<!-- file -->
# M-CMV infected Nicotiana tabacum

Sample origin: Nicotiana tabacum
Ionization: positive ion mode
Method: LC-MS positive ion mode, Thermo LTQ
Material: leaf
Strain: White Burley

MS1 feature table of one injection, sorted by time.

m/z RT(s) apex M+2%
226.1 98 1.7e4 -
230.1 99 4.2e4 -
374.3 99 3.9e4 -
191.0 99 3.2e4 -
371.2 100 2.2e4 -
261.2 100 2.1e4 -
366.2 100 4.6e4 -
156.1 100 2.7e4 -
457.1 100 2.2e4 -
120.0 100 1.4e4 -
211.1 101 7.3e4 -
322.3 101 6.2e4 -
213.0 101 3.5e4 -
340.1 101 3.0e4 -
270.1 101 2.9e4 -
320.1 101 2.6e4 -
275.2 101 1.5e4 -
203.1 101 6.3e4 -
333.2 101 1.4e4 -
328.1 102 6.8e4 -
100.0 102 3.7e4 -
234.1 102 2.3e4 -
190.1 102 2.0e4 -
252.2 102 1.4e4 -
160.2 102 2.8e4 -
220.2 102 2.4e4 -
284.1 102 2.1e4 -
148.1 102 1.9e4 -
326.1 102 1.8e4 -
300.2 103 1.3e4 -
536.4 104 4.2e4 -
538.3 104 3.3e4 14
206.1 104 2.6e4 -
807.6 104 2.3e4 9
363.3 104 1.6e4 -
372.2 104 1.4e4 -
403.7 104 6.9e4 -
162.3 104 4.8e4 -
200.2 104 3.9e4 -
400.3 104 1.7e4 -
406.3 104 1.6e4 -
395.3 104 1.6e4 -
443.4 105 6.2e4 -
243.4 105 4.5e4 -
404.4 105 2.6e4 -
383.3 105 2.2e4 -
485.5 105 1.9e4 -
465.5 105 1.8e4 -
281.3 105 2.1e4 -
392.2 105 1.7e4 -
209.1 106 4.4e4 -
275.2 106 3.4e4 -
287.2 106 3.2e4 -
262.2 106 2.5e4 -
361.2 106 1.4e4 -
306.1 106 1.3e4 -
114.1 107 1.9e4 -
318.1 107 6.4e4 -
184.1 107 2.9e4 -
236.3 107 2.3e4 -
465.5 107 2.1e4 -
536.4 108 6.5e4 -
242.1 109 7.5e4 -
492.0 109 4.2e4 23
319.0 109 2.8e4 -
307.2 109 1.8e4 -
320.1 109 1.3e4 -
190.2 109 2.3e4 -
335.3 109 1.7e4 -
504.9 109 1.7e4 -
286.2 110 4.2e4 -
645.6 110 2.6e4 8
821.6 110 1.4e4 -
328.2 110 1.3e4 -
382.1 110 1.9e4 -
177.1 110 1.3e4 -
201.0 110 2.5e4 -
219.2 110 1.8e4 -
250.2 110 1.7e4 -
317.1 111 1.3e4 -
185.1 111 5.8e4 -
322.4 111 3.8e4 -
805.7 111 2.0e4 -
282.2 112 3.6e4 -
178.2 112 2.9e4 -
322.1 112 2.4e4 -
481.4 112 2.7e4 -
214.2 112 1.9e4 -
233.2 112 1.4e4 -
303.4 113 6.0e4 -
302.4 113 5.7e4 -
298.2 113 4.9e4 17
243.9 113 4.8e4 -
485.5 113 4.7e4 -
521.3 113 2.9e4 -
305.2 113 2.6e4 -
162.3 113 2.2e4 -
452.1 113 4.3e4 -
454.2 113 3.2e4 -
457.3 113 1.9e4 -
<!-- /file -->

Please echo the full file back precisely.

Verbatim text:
# M-CMV infected Nicotiana tabacum

Sample origin: Nicotiana tabacum
Ionization: positive ion mode
Method: LC-MS positive ion mode, Thermo LTQ
Material: leaf
Strain: White Burley

MS1 feature table of one injection, sorted by time.

m/z RT(s) apex M+2%
226.1 98 1.7e4 -
230.1 99 4.2e4 -
374.3 99 3.9e4 -
191.0 99 3.2e4 -
371.2 100 2.2e4 -
261.2 100 2.1e4 -
366.2 100 4.6e4 -
156.1 100 2.7e4 -
457.1 100 2.2e4 -
120.0 100 1.4e4 -
211.1 101 7.3e4 -
322.3 101 6.2e4 -
213.0 101 3.5e4 -
340.1 101 3.0e4 -
270.1 101 2.9e4 -
320.1 101 2.6e4 -
275.2 101 1.5e4 -
203.1 101 6.3e4 -
333.2 101 1.4e4 -
328.1 102 6.8e4 -
100.0 102 3.7e4 -
234.1 102 2.3e4 -
190.1 102 2.0e4 -
252.2 102 1.4e4 -
160.2 102 2.8e4 -
220.2 102 2.4e4 -
284.1 102 2.1e4 -
148.1 102 1.9e4 -
326.1 102 1.8e4 -
300.2 103 1.3e4 -
536.4 104 4.2e4 -
538.3 104 3.3e4 14
206.1 104 2.6e4 -
807.6 104 2.3e4 9
363.3 104 1.6e4 -
372.2 104 1.4e4 -
403.7 104 6.9e4 -
162.3 104 4.8e4 -
200.2 104 3.9e4 -
400.3 104 1.7e4 -
406.3 104 1.6e4 -
395.3 104 1.6e4 -
443.4 105 6.2e4 -
243.4 105 4.5e4 -
404.4 105 2.6e4 -
383.3 105 2.2e4 -
485.5 105 1.9e4 -
465.5 105 1.8e4 -
281.3 105 2.1e4 -
392.2 105 1.7e4 -
209.1 106 4.4e4 -
275.2 106 3.4e4 -
287.2 106 3.2e4 -
262.2 106 2.5e4 -
361.2 106 1.4e4 -
306.1 106 1.3e4 -
114.1 107 1.9e4 -
318.1 107 6.4e4 -
184.1 107 2.9e4 -
236.3 107 2.3e4 -
465.5 107 2.1e4 -
536.4 108 6.5e4 -
242.1 109 7.5e4 -
492.0 109 4.2e4 23
319.0 109 2.8e4 -
307.2 109 1.8e4 -
320.1 109 1.3e4 -
190.2 109 2.3e4 -
335.3 109 1.7e4 -
504.9 109 1.7e4 -
286.2 110 4.2e4 -
645.6 110 2.6e4 8
821.6 110 1.4e4 -
328.2 110 1.3e4 -
382.1 110 1.9e4 -
177.1 110 1.3e4 -
201.0 110 2.5e4 -
219.2 110 1.8e4 -
250.2 110 1.7e4 -
317.1 111 1.3e4 -
185.1 111 5.8e4 -
322.4 111 3.8e4 -
805.7 111 2.0e4 -
282.2 112 3.6e4 -
178.2 112 2.9e4 -
322.1 112 2.4e4 -
481.4 112 2.7e4 -
214.2 112 1.9e4 -
233.2 112 1.4e4 -
303.4 113 6.0e4 -
302.4 113 5.7e4 -
298.2 113 4.9e4 17
243.9 113 4.8e4 -
485.5 113 4.7e4 -
521.3 113 2.9e4 -
305.2 113 2.6e4 -
162.3 113 2.2e4 -
452.1 113 4.3e4 -
454.2 113 3.2e4 -
457.3 113 1.9e4 -